By July 2016, according to the analysis site SimilarWeb, Matt Drudge’s link-aggregation site Drudge Report was the second-most-visited on the Internet in the United States. Over the course of the month — the month of the Republican and Democratic presidential conventions and the month of the leak of emails stolen from the Democratic National Committee — SimilarWeb estimates that Drudge had 1,472,220,000 page views. That’s 1.4 billion, the equivalent of 47 views of the Drudge Report every second of every minute that month.
Being the second-most-visited site, incidentally, means that Drudge had more page views than Yahoo, Disney (including ABC and ESPN) and Time Warner. It had more than the New York Times and The Washington Post, combined — with enough space left over to also outpace Hearst.
By December, Drudge had fallen to third, the position it had held for most of 2016. That month, though, the number of page views had climbed to 1.83 billion. That’s as though 58 people loaded Drudge Report every second that month.
Translated into universally accessible terms, the Drudge Report was a traffic behemoth during the 2016 election. And every time the page was loaded last year (and today, should you visit), there were two direct links to the conspiracy-theory-hawking site Infowars.
To be fair, those two links were included in the long list of links to news websites and pundits at the bottom of the Drudge homepage. But over the course of the campaign, Drudge was also not shy about linking directly to individual stories at Infowars, as well as RT and Sputnik News, both content-sharing arms of the Russian government.
DrudgeReportArchives captures an image of the Drudge Report every two minutes, as it has for 16 years. We ran a script that checked the first update to Drudge Report after 9 a.m. on every day of the past decade, counting the number of times Drudge linked to Infowars, RT or Sputnik. Over that period, excluding the two standing links to Infowars, we tallied more than 1,000 links to those sites.
Drudge started linking to Infowars in 2010. His first link to RT was that same year. Sputnik News wasn’t created until November 2014; Drudge’s first link to that site came later that month.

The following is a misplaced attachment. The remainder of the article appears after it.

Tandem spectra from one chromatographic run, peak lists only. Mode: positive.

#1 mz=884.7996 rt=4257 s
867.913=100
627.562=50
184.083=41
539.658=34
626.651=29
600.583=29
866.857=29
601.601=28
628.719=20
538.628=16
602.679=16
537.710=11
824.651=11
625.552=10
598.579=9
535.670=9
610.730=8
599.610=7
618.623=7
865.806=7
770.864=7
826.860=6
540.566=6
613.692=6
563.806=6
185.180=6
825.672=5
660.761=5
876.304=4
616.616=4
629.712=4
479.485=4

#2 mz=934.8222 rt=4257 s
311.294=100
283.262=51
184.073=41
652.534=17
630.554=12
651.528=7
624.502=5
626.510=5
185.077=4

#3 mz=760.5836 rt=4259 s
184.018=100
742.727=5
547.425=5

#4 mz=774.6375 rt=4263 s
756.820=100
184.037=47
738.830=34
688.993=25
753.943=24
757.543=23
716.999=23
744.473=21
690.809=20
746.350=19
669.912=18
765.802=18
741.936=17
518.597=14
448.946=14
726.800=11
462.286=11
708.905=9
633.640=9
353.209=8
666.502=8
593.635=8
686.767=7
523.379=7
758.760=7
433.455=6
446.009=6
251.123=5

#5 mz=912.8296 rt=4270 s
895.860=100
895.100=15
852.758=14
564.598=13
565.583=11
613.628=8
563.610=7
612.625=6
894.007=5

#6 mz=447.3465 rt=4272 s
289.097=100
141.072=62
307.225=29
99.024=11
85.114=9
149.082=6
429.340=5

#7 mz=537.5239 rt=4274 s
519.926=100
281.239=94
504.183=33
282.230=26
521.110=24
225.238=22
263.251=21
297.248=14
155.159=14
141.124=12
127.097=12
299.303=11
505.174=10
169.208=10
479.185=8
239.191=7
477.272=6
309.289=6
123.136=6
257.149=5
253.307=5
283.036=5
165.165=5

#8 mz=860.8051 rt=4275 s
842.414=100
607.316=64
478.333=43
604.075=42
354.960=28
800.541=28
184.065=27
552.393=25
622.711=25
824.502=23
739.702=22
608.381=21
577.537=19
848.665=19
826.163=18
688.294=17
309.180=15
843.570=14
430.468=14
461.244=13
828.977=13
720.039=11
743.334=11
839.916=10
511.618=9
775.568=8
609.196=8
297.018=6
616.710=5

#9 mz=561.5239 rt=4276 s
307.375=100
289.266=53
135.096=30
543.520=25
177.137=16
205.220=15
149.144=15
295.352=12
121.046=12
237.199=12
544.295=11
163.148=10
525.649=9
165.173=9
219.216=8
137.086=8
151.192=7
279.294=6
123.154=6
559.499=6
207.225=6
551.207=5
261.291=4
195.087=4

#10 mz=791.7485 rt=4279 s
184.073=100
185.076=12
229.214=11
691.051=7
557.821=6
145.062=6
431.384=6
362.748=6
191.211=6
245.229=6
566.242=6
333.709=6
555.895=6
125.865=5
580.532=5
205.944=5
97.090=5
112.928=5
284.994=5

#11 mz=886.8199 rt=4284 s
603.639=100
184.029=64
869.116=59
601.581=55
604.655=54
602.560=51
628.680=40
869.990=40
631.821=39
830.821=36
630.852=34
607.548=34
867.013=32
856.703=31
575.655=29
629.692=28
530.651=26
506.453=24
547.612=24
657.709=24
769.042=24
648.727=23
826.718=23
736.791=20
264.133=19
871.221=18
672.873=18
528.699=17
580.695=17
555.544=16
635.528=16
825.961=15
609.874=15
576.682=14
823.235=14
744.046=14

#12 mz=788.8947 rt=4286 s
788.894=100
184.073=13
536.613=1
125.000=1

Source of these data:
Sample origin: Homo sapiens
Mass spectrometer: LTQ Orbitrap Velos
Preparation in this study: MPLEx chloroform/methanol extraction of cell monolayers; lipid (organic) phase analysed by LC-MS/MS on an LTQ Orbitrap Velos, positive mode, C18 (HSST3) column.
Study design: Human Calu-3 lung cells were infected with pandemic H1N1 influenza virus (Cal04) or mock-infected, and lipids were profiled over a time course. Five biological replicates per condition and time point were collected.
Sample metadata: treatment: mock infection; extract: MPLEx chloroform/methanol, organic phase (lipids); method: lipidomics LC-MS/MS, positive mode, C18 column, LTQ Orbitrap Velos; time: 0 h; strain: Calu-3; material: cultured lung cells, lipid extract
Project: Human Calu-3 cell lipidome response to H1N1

The first links to each:
- Infowars: “Racist film ‘Machete’ produced with taxpayer funds”
- RT: “Coldest winter in 1,000 years on its way”
- Sputnik: “European Nations Repatriate Gold Reserves From United States Vaults”
On two days, we found four links to the three sites on the Drudge homepage.
One was on March 3, 2015, when Drudge linked to articles about how supporters of Barack Obama endorsed Karl Marx for president (Infowars), emails sent from Sidney Blumenthal to Hillary Clinton (RT), about crime in Texas (Sputnik) and how the United States was sending the National Guard to Ukraine (Sputnik).
The other day was Oct. 6, 2015. The four articles that day: Activists using drones to spy on an NSA facility (Sputnik), how the Islamic State might be sneaking across the Mexico border (Infowars), support for a “white privilege” tax by Clinton supporters (Infowars) and a rumor that a mass shooter in Oregon was taking psychoactive drugs (Infowars).
There are probably two reasons that the Drudge Report linked to these sites with regularity. The first is that Drudge’s taste in news often tends toward the more exotic; he clearly understands the sorts of things that people like to read. The other is that Drudge himself seems to share some of the same sense of impending apocalypse and systemic collapse that undergirds a lot of the reports from these sites.
On more than a third of the days between when Donald Trump announced his candidacy and when he won the presidency, the Drudge Report had a link from Infowars, RT or Sputnik on its homepage by 9 a.m. The month in which there were the most links to the three sites was April 2014. The second-most links in a month was a three-way tie — including November 2016. There were no links to the sites on the morning of the election, but on Nov. 7, there were three: A story about protesters crashing a Clinton rally (Infowars), a story about WikiLeaks suffering a denial-of-service attack (RT) and a story about a German town building a wall to separate out refugees (RT).
It’s important to contextualize this. From 2014 to 2016, links to Infowars, RT and Sputnik were only a small part of the links on the site. There were far more links to The Post, for example — and to Breitbart.
That said, there’s no question that the three sites saw a lot of traffic that was driven by Drudge. In October, the month before the 2016 election, SimilarWeb announced that one particular site was rising on the charts, with a bullet.
“Last but not least,” the site’s Orit Coty wrote, “infowars.com, known for its acclaimed host and conspiracy theorist, Alex Jones, made an extraordinary leap of 31 spots advancing to 84th in October’s ranking.” That month, Infowars had 57.8 million pageviews, more than the BBC, Wired . . . or RT, which had climbed to 95th, up from 108th.